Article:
90.9 FM WDCB Public Radio
Chicago's Home for Jazz!

90.9FM  Glen Ellyn - Chicago
90.7FM  Chicago's West Loop

What's on Now

'DCB Jazz with Leslie Keros
05:00 AM - 08:00 AM

Playlists

Night Lights

Wednesday, 8 to 9 p.m.


Night Lights, is a weekly one-hour jazz radio program hosted by David Brent Johnson, focusing on jazz from the 1945-1990 era—a timespan that, as Johnson notes, “weirdly parallels Miles Davis on record and the Cold War.” Covering artists such as Jackie McLean, Charles Mingus, and Nina Simone and themes ranging from jazz recordings of spirituals to avant-garde interpretations of the Great American Songbook, Night Lights also features many lesser-known talents of post-1945 jazz, such as saxophonist J.R. Monterose, trumpeter Freddie Webster, and piano/singer duo Dick and Kiz Harp.

This program is available for sponsorship! (Contact Ron Horan for more details.)

Upcoming Programs

Jun 27th: Caravan: Martial Solal, The Early Years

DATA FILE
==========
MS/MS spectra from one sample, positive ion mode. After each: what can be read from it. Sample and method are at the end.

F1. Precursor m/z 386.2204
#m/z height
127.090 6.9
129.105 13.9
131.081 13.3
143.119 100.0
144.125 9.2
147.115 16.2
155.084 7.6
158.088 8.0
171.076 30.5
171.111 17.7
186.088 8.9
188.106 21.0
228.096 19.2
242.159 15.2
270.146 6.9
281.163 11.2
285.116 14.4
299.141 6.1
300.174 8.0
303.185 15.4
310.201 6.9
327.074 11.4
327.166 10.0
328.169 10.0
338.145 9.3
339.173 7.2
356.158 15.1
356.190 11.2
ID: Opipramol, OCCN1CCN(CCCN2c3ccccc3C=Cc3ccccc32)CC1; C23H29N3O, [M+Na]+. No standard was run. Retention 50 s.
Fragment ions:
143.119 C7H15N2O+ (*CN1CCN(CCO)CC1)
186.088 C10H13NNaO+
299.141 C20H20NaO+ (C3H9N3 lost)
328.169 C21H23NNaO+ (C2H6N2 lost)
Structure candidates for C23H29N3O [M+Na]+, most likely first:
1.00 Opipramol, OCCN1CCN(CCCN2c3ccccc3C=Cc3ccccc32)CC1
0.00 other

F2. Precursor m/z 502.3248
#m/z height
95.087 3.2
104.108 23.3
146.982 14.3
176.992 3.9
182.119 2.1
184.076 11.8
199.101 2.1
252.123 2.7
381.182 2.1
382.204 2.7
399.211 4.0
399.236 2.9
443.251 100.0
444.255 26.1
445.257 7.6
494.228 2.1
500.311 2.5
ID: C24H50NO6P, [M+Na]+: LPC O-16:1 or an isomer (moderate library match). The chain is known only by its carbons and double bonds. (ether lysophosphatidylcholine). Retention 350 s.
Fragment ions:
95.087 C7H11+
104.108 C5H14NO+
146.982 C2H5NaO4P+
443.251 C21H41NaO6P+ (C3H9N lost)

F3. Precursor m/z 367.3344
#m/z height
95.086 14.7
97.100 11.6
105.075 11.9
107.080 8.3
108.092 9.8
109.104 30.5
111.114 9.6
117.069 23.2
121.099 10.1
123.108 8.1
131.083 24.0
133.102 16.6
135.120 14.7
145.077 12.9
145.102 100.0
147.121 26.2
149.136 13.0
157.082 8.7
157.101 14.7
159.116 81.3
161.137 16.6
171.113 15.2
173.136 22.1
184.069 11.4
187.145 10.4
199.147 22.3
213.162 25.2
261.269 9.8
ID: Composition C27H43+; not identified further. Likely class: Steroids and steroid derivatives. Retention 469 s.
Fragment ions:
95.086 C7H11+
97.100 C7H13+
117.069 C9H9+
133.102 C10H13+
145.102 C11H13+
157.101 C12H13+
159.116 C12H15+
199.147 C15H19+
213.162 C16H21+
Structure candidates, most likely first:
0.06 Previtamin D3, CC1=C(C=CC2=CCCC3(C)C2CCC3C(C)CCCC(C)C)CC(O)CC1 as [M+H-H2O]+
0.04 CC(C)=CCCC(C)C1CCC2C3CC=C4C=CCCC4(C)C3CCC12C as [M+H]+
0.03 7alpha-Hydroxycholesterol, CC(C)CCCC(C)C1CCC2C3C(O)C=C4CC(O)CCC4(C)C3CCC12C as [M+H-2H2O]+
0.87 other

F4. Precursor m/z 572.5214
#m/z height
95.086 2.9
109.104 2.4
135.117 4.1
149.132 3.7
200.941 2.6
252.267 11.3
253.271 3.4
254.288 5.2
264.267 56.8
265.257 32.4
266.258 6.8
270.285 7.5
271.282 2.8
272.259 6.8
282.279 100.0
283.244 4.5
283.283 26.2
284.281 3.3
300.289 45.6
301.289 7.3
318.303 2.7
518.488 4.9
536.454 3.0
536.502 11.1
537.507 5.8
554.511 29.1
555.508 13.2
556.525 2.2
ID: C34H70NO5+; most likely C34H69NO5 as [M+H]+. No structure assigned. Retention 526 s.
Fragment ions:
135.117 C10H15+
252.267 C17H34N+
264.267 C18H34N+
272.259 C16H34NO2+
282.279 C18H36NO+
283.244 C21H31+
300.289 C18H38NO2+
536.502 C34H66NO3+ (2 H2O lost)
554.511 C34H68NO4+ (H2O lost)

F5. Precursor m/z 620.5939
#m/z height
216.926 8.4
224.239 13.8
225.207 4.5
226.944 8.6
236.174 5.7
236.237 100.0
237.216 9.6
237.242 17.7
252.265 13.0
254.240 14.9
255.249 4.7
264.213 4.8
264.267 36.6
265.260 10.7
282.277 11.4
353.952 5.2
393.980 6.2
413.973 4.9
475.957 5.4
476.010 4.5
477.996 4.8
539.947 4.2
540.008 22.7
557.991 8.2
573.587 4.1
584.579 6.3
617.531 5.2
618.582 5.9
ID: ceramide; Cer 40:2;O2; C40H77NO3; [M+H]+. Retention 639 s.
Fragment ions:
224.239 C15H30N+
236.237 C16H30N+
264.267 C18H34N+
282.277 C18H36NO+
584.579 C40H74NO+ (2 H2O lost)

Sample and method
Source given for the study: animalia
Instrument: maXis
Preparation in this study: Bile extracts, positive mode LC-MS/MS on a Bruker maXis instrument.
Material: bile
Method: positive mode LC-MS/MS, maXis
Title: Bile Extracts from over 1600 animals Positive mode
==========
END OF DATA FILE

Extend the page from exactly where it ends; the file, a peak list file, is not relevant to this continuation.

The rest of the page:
1950s and early 60s recordings by the French pianist.


Previous Programs

Jun 20th: Dolphy '64

Music from the last year of saxophonist Eric Dolphy’s life, including his landmark LP Out to Lunch and collaborations with Charles Mingus and Andrew Hill.

Jun 13th: From Naptown To Paris: Wes Montgomery Live

Wes Montgomery, who died in June of 1968, was one of the most influential jazz guitarists of his generation. In recent years newly-discovered live recordings have surfaced, and we'll hear some of them along with classic dates from New York City's Half Note and other venues.

Jun 6th: Cafe Society: The Wrong Place For The Right People

Cafe Society was New York City's first integrated nightclub and a gathering spot for politically engaged artists and intellectuals, as well as jazz performers like Billie Holiday and Frank Newton. We'll hear music from the musicians who played there and talk with cultural historian Michael McGerr and Café Society expert Terry Trilling-Josephson.

May 30th: Ready For Freddie: Freddie Redd on Blue Note

May 23rd: Final Miles

Music from trumpeter Miles Davis' final years, including his albums Amandla and Tutu, and collaborations with Shirley Horn and Quincy Jones.